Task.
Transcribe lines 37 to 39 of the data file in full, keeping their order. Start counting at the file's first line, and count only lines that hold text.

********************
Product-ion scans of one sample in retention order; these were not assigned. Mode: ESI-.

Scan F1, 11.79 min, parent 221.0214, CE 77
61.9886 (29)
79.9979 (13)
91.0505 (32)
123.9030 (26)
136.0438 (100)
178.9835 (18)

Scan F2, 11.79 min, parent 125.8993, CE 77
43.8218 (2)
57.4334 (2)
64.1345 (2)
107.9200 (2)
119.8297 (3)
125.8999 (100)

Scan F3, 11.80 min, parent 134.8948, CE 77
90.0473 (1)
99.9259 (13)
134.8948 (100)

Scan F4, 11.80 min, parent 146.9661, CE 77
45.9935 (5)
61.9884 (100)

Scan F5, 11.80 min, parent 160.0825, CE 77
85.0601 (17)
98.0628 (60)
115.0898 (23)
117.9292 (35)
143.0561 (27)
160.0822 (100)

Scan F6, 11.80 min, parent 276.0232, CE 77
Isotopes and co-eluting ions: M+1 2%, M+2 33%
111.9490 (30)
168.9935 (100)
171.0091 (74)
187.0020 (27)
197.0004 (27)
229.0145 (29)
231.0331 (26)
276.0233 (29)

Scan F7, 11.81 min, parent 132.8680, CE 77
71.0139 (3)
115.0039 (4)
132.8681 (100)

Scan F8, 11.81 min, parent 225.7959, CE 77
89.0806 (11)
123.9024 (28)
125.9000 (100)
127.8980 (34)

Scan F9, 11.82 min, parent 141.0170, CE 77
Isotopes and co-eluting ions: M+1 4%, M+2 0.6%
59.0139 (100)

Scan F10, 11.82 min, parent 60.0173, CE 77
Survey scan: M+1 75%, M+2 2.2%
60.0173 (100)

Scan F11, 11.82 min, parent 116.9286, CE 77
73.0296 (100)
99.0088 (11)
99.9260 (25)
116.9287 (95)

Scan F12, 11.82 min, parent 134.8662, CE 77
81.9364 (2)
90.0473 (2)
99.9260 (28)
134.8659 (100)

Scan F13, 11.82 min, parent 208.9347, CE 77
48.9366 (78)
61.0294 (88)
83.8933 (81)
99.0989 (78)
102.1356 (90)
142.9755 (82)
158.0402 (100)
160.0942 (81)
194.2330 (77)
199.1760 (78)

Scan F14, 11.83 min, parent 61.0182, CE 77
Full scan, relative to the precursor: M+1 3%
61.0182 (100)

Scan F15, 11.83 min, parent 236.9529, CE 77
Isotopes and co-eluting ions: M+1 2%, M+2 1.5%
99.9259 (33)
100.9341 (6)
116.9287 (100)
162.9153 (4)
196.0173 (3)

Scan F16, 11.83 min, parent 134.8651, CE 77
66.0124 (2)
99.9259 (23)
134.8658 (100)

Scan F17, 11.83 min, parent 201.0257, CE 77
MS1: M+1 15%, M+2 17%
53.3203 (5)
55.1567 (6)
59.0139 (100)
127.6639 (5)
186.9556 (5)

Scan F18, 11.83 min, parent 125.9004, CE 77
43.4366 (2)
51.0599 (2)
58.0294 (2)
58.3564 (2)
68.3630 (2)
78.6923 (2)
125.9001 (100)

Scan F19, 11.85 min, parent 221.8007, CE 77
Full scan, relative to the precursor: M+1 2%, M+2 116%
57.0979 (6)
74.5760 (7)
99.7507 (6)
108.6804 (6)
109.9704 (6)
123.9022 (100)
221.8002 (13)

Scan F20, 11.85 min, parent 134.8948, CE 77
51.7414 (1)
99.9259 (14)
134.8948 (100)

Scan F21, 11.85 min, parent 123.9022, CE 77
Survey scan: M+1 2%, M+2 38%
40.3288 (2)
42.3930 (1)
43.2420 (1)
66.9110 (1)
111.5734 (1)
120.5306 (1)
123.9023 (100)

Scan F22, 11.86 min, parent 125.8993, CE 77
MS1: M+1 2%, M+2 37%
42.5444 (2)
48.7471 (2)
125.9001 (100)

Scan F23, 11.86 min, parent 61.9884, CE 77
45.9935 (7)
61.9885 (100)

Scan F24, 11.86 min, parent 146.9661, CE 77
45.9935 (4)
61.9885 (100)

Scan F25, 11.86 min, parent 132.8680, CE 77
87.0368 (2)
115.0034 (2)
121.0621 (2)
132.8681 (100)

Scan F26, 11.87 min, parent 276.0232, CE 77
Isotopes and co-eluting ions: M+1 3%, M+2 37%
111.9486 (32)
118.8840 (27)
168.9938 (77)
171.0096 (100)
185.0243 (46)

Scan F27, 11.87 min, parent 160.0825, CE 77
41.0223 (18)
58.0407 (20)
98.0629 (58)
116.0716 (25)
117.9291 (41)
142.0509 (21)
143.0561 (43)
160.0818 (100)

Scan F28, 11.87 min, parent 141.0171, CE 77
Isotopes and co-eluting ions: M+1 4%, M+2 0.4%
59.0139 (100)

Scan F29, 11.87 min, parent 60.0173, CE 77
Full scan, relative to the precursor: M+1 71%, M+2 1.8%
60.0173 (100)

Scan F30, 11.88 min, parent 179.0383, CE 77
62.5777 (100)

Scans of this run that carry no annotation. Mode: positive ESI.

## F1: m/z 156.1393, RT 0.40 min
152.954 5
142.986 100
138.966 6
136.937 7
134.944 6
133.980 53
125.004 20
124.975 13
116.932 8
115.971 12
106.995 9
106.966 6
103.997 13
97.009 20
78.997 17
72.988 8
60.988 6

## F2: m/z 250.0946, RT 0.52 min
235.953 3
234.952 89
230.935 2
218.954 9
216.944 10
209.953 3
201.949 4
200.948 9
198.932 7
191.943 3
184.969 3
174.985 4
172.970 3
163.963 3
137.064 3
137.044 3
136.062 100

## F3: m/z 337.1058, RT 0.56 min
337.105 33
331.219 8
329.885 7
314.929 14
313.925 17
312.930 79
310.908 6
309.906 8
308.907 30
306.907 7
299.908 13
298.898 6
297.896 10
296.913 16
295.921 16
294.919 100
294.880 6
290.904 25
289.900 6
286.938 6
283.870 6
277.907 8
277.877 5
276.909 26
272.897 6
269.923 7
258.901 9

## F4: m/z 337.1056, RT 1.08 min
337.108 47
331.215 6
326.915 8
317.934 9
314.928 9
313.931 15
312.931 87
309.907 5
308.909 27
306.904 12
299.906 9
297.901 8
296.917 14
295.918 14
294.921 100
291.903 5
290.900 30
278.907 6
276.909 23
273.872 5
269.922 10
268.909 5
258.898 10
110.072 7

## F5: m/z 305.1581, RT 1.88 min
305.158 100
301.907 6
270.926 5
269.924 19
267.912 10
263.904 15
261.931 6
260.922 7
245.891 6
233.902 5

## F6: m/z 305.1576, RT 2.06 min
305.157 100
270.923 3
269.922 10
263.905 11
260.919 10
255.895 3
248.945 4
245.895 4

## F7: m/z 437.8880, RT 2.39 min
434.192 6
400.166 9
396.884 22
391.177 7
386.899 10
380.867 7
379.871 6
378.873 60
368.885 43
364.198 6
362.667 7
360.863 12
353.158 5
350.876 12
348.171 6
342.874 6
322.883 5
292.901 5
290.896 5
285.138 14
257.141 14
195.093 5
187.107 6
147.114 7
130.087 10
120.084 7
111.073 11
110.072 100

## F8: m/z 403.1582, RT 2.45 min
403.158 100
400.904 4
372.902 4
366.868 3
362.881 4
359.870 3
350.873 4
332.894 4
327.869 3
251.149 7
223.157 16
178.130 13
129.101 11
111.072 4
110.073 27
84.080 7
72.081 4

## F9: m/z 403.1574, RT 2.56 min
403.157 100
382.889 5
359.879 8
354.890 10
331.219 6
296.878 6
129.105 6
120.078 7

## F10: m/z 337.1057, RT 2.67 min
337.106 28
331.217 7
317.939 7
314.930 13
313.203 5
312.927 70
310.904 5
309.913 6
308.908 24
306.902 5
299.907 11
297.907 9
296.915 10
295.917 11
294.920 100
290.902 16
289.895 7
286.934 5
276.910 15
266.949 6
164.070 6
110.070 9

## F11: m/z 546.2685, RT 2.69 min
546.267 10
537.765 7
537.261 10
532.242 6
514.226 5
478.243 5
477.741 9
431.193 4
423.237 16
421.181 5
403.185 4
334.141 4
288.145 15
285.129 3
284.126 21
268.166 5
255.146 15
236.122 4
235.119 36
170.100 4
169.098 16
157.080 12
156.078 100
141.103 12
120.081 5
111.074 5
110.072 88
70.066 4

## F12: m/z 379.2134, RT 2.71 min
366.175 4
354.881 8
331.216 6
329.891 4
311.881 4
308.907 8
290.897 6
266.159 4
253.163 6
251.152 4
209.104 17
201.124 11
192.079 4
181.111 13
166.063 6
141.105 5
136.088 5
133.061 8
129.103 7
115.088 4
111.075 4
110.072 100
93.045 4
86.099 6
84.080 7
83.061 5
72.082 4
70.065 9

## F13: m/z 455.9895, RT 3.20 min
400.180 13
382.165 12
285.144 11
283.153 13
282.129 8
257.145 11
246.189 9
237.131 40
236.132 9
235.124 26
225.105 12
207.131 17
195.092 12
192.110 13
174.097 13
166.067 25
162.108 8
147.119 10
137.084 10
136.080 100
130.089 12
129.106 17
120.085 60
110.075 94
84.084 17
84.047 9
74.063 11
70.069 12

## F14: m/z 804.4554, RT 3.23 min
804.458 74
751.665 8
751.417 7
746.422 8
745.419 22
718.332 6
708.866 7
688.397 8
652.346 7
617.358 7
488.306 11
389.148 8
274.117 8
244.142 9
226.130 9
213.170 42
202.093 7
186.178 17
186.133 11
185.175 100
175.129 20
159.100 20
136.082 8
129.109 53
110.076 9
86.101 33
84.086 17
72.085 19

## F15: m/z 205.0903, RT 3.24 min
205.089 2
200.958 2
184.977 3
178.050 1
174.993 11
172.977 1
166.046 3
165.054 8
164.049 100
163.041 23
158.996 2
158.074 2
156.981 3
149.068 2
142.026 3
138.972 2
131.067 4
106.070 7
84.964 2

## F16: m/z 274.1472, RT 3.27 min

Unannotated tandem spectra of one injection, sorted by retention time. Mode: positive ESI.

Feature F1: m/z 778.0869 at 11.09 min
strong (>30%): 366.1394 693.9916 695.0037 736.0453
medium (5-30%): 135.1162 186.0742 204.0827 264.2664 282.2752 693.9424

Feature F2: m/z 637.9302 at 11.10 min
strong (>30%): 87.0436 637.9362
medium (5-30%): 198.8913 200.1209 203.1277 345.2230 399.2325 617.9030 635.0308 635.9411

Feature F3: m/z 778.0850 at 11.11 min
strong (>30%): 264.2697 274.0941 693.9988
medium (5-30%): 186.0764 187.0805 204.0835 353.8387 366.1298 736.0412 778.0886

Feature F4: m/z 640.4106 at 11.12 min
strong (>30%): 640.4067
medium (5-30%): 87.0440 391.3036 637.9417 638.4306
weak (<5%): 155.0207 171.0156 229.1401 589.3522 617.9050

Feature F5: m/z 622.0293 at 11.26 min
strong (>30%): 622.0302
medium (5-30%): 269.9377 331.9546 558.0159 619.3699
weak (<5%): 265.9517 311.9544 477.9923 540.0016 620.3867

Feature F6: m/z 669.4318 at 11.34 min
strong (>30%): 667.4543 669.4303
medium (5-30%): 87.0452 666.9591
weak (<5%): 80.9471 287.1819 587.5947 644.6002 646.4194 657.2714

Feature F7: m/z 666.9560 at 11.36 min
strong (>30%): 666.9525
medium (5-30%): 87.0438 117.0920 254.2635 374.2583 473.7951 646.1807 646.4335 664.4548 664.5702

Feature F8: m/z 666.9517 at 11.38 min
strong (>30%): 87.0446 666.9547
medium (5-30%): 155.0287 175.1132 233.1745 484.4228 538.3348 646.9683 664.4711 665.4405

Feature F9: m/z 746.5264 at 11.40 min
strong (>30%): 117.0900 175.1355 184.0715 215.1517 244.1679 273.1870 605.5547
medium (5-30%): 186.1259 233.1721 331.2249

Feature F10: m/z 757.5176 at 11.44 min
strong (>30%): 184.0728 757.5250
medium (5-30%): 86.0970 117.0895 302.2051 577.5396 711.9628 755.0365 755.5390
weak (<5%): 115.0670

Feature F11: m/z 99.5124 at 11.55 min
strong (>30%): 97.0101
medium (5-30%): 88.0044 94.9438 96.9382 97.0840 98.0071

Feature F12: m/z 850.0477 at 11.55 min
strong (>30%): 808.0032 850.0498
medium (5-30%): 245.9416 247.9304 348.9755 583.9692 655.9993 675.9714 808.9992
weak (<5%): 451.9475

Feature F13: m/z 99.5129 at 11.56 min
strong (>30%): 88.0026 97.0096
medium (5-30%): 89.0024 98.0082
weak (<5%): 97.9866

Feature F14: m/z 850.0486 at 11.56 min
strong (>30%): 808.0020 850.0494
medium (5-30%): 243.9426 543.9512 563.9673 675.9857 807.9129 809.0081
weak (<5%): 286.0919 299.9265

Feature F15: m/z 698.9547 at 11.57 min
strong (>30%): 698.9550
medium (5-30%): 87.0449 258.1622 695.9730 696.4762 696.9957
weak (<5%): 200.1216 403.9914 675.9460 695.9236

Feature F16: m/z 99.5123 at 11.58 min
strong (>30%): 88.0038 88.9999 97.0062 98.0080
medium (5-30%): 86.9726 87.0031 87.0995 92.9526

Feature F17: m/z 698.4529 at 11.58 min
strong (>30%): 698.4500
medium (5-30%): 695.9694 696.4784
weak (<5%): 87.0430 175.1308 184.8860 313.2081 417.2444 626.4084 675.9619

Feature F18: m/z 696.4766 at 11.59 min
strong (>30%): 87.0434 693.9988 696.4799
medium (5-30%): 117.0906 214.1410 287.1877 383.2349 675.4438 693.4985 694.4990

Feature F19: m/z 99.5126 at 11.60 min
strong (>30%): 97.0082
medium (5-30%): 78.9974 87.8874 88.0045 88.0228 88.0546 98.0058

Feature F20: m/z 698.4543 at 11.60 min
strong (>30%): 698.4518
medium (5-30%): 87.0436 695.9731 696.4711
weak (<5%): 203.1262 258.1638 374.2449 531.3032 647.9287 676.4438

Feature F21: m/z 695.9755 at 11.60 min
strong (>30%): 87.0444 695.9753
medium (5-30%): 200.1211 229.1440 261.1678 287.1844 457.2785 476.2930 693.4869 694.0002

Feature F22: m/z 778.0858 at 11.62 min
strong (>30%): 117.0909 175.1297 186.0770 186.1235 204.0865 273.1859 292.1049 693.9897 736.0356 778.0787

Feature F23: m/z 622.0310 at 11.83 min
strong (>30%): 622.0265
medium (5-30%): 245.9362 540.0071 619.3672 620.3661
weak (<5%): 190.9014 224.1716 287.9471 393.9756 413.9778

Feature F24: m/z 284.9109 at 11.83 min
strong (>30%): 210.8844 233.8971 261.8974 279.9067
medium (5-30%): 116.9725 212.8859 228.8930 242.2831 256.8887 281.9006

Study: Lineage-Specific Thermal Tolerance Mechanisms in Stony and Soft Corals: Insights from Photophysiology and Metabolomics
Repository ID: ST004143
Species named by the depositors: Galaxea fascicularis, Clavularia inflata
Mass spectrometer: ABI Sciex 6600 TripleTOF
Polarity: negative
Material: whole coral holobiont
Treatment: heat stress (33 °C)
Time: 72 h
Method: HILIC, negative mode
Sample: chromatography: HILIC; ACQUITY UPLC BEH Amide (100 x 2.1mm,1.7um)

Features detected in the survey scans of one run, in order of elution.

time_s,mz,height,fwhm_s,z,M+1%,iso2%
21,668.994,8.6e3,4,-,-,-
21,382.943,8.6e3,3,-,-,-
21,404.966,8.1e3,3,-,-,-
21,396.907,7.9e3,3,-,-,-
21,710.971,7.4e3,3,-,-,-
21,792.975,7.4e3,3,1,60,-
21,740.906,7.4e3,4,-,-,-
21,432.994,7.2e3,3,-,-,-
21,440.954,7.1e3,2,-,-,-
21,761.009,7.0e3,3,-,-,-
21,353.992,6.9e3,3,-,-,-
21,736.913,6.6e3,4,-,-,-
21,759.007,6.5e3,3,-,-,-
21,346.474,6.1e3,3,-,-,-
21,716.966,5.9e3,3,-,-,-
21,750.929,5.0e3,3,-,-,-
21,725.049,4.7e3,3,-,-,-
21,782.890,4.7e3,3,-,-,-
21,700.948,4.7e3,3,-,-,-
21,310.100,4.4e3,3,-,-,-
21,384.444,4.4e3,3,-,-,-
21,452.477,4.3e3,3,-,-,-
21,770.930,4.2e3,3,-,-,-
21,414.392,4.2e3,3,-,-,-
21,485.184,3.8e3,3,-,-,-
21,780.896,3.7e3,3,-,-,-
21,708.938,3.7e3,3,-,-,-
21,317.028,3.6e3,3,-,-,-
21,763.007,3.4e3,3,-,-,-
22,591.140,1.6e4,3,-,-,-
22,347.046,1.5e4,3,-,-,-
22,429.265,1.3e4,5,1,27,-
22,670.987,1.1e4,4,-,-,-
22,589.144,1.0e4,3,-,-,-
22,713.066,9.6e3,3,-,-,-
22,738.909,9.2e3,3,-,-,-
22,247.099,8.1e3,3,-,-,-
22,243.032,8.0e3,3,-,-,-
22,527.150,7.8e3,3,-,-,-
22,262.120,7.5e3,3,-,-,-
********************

229.0145 (29)
231.0331 (26)
276.0233 (29)